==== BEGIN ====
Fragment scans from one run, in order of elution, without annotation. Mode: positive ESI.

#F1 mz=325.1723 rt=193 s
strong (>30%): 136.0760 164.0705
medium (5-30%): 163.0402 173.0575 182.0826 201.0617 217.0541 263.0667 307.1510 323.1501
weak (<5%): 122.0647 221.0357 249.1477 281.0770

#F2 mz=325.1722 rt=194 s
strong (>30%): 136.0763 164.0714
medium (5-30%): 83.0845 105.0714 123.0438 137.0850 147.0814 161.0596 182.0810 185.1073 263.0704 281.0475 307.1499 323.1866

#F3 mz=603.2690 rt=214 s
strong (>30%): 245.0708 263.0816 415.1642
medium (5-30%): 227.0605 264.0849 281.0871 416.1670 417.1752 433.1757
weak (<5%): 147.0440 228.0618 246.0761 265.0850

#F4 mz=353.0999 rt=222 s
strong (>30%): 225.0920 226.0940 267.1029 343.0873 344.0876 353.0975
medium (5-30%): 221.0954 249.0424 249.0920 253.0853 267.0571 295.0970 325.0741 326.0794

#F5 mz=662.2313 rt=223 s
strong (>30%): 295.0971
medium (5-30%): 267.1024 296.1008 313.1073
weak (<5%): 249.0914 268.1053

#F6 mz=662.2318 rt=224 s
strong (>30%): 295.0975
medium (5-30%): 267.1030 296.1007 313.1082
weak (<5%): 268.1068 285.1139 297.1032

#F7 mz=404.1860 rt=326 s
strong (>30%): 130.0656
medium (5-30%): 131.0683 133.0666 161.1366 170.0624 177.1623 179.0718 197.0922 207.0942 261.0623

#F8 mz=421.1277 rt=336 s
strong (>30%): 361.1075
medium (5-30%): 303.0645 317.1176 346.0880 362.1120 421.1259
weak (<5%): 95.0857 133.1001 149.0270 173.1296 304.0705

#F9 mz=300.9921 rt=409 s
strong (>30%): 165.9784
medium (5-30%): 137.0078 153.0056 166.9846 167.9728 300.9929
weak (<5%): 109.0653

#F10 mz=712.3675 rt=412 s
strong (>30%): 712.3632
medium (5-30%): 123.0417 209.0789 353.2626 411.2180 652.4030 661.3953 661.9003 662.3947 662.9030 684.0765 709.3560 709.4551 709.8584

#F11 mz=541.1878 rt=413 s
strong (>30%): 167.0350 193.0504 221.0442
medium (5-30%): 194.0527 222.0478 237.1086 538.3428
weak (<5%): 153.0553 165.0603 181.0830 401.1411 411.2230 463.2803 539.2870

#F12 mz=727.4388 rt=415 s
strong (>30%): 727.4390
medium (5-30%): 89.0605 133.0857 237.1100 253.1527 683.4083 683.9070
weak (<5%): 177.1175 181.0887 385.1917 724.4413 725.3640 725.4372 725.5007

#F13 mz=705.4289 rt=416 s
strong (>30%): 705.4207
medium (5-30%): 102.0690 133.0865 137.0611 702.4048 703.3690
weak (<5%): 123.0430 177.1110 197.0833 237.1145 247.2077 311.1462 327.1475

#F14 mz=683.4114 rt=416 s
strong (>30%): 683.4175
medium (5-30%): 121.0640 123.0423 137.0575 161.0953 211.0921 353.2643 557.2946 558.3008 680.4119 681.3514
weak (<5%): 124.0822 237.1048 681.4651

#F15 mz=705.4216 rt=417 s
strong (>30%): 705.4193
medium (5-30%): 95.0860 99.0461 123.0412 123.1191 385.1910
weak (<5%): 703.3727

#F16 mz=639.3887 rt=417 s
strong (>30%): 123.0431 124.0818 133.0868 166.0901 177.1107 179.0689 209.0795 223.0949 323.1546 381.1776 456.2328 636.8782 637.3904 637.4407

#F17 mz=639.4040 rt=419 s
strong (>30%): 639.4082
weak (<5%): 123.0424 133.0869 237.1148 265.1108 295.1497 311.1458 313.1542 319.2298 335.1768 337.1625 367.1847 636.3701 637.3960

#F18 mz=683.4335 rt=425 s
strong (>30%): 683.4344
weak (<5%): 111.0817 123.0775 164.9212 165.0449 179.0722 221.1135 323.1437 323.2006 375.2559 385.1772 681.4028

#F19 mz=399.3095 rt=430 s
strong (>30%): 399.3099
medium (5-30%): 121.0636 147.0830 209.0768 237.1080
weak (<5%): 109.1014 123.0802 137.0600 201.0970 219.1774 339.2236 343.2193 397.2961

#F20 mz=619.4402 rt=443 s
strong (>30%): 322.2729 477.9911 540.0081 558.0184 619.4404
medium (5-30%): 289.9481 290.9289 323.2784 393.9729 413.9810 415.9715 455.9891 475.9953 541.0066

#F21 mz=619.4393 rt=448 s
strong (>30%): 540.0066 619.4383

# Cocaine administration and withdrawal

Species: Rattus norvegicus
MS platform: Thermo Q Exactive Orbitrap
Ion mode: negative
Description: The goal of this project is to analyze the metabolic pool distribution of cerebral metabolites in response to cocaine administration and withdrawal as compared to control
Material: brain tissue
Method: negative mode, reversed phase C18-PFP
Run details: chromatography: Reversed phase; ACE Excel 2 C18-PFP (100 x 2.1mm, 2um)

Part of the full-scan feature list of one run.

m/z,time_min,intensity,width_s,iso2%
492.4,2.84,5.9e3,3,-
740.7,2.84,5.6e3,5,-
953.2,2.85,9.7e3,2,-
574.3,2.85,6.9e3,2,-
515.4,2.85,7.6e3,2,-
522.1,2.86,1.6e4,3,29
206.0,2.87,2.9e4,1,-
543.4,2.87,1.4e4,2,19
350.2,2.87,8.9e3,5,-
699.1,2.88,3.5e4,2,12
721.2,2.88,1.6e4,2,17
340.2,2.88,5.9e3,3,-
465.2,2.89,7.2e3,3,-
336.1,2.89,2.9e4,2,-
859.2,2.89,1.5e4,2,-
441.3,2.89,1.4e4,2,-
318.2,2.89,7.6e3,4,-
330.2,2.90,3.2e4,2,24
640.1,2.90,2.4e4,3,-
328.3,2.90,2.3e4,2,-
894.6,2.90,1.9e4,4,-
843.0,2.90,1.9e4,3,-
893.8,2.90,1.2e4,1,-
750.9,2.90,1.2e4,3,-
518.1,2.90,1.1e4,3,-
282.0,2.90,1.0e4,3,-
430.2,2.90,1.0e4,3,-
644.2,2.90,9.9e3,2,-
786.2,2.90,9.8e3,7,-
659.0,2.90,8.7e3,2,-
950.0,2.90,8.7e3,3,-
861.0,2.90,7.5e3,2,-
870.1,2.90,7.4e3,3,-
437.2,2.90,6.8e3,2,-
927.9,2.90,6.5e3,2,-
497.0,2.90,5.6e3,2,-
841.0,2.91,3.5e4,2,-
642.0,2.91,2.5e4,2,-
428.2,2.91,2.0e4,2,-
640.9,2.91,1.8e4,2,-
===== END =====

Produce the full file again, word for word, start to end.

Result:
Fragment scans from one run, in order of elution, without annotation. Mode: positive ESI.

#F1 mz=325.1723 rt=193 s
strong (>30%): 136.0760 164.0705
medium (5-30%): 163.0402 173.0575 182.0826 201.0617 217.0541 263.0667 307.1510 323.1501
weak (<5%): 122.0647 221.0357 249.1477 281.0770

#F2 mz=325.1722 rt=194 s
strong (>30%): 136.0763 164.0714
medium (5-30%): 83.0845 105.0714 123.0438 137.0850 147.0814 161.0596 182.0810 185.1073 263.0704 281.0475 307.1499 323.1866

#F3 mz=603.2690 rt=214 s
strong (>30%): 245.0708 263.0816 415.1642
medium (5-30%): 227.0605 264.0849 281.0871 416.1670 417.1752 433.1757
weak (<5%): 147.0440 228.0618 246.0761 265.0850

#F4 mz=353.0999 rt=222 s
strong (>30%): 225.0920 226.0940 267.1029 343.0873 344.0876 353.0975
medium (5-30%): 221.0954 249.0424 249.0920 253.0853 267.0571 295.0970 325.0741 326.0794

#F5 mz=662.2313 rt=223 s
strong (>30%): 295.0971
medium (5-30%): 267.1024 296.1008 313.1073
weak (<5%): 249.0914 268.1053

#F6 mz=662.2318 rt=224 s
strong (>30%): 295.0975
medium (5-30%): 267.1030 296.1007 313.1082
weak (<5%): 268.1068 285.1139 297.1032

#F7 mz=404.1860 rt=326 s
strong (>30%): 130.0656
medium (5-30%): 131.0683 133.0666 161.1366 170.0624 177.1623 179.0718 197.0922 207.0942 261.0623

#F8 mz=421.1277 rt=336 s
strong (>30%): 361.1075
medium (5-30%): 303.0645 317.1176 346.0880 362.1120 421.1259
weak (<5%): 95.0857 133.1001 149.0270 173.1296 304.0705

#F9 mz=300.9921 rt=409 s
strong (>30%): 165.9784
medium (5-30%): 137.0078 153.0056 166.9846 167.9728 300.9929
weak (<5%): 109.0653

#F10 mz=712.3675 rt=412 s
strong (>30%): 712.3632
medium (5-30%): 123.0417 209.0789 353.2626 411.2180 652.4030 661.3953 661.9003 662.3947 662.9030 684.0765 709.3560 709.4551 709.8584

#F11 mz=541.1878 rt=413 s
strong (>30%): 167.0350 193.0504 221.0442
medium (5-30%): 194.0527 222.0478 237.1086 538.3428
weak (<5%): 153.0553 165.0603 181.0830 401.1411 411.2230 463.2803 539.2870

#F12 mz=727.4388 rt=415 s
strong (>30%): 727.4390
medium (5-30%): 89.0605 133.0857 237.1100 253.1527 683.4083 683.9070
weak (<5%): 177.1175 181.0887 385.1917 724.4413 725.3640 725.4372 725.5007

#F13 mz=705.4289 rt=416 s
strong (>30%): 705.4207
medium (5-30%): 102.0690 133.0865 137.0611 702.4048 703.3690
weak (<5%): 123.0430 177.1110 197.0833 237.1145 247.2077 311.1462 327.1475

#F14 mz=683.4114 rt=416 s
strong (>30%): 683.4175
medium (5-30%): 121.0640 123.0423 137.0575 161.0953 211.0921 353.2643 557.2946 558.3008 680.4119 681.3514
weak (<5%): 124.0822 237.1048 681.4651

#F15 mz=705.4216 rt=417 s
strong (>30%): 705.4193
medium (5-30%): 95.0860 99.0461 123.0412 123.1191 385.1910
weak (<5%): 703.3727

#F16 mz=639.3887 rt=417 s
strong (>30%): 123.0431 124.0818 133.0868 166.0901 177.1107 179.0689 209.0795 223.0949 323.1546 381.1776 456.2328 636.8782 637.3904 637.4407

#F17 mz=639.4040 rt=419 s
strong (>30%): 639.4082
weak (<5%): 123.0424 133.0869 237.1148 265.1108 295.1497 311.1458 313.1542 319.2298 335.1768 337.1625 367.1847 636.3701 637.3960

#F18 mz=683.4335 rt=425 s
strong (>30%): 683.4344
weak (<5%): 111.0817 123.0775 164.9212 165.0449 179.0722 221.1135 323.1437 323.2006 375.2559 385.1772 681.4028

#F19 mz=399.3095 rt=430 s
strong (>30%): 399.3099
medium (5-30%): 121.0636 147.0830 209.0768 237.1080
weak (<5%): 109.1014 123.0802 137.0600 201.0970 219.1774 339.2236 343.2193 397.2961

#F20 mz=619.4402 rt=443 s
strong (>30%): 322.2729 477.9911 540.0081 558.0184 619.4404
medium (5-30%): 289.9481 290.9289 323.2784 393.9729 413.9810 415.9715 455.9891 475.9953 541.0066

#F21 mz=619.4393 rt=448 s
strong (>30%): 540.0066 619.4383

# Cocaine administration and withdrawal

Species: Rattus norvegicus
MS platform: Thermo Q Exactive Orbitrap
Ion mode: negative
Description: The goal of this project is to analyze the metabolic pool distribution of cerebral metabolites in response to cocaine administration and withdrawal as compared to control
Material: brain tissue
Method: negative mode, reversed phase C18-PFP
Run details: chromatography: Reversed phase; ACE Excel 2 C18-PFP (100 x 2.1mm, 2um)

Part of the full-scan feature list of one run.

m/z,time_min,intensity,width_s,iso2%
492.4,2.84,5.9e3,3,-
740.7,2.84,5.6e3,5,-
953.2,2.85,9.7e3,2,-
574.3,2.85,6.9e3,2,-
515.4,2.85,7.6e3,2,-
522.1,2.86,1.6e4,3,29
206.0,2.87,2.9e4,1,-
543.4,2.87,1.4e4,2,19
350.2,2.87,8.9e3,5,-
699.1,2.88,3.5e4,2,12
721.2,2.88,1.6e4,2,17
340.2,2.88,5.9e3,3,-
465.2,2.89,7.2e3,3,-
336.1,2.89,2.9e4,2,-
859.2,2.89,1.5e4,2,-
441.3,2.89,1.4e4,2,-
318.2,2.89,7.6e3,4,-
330.2,2.90,3.2e4,2,24
640.1,2.90,2.4e4,3,-
328.3,2.90,2.3e4,2,-
894.6,2.90,1.9e4,4,-
843.0,2.90,1.9e4,3,-
893.8,2.90,1.2e4,1,-
750.9,2.90,1.2e4,3,-
518.1,2.90,1.1e4,3,-
282.0,2.90,1.0e4,3,-
430.2,2.90,1.0e4,3,-
644.2,2.90,9.9e3,2,-
786.2,2.90,9.8e3,7,-
659.0,2.90,8.7e3,2,-
950.0,2.90,8.7e3,3,-
861.0,2.90,7.5e3,2,-
870.1,2.90,7.4e3,3,-
437.2,2.90,6.8e3,2,-
927.9,2.90,6.5e3,2,-
497.0,2.90,5.6e3,2,-
841.0,2.91,3.5e4,2,-
642.0,2.91,2.5e4,2,-
428.2,2.91,2.0e4,2,-
640.9,2.91,1.8e4,2,-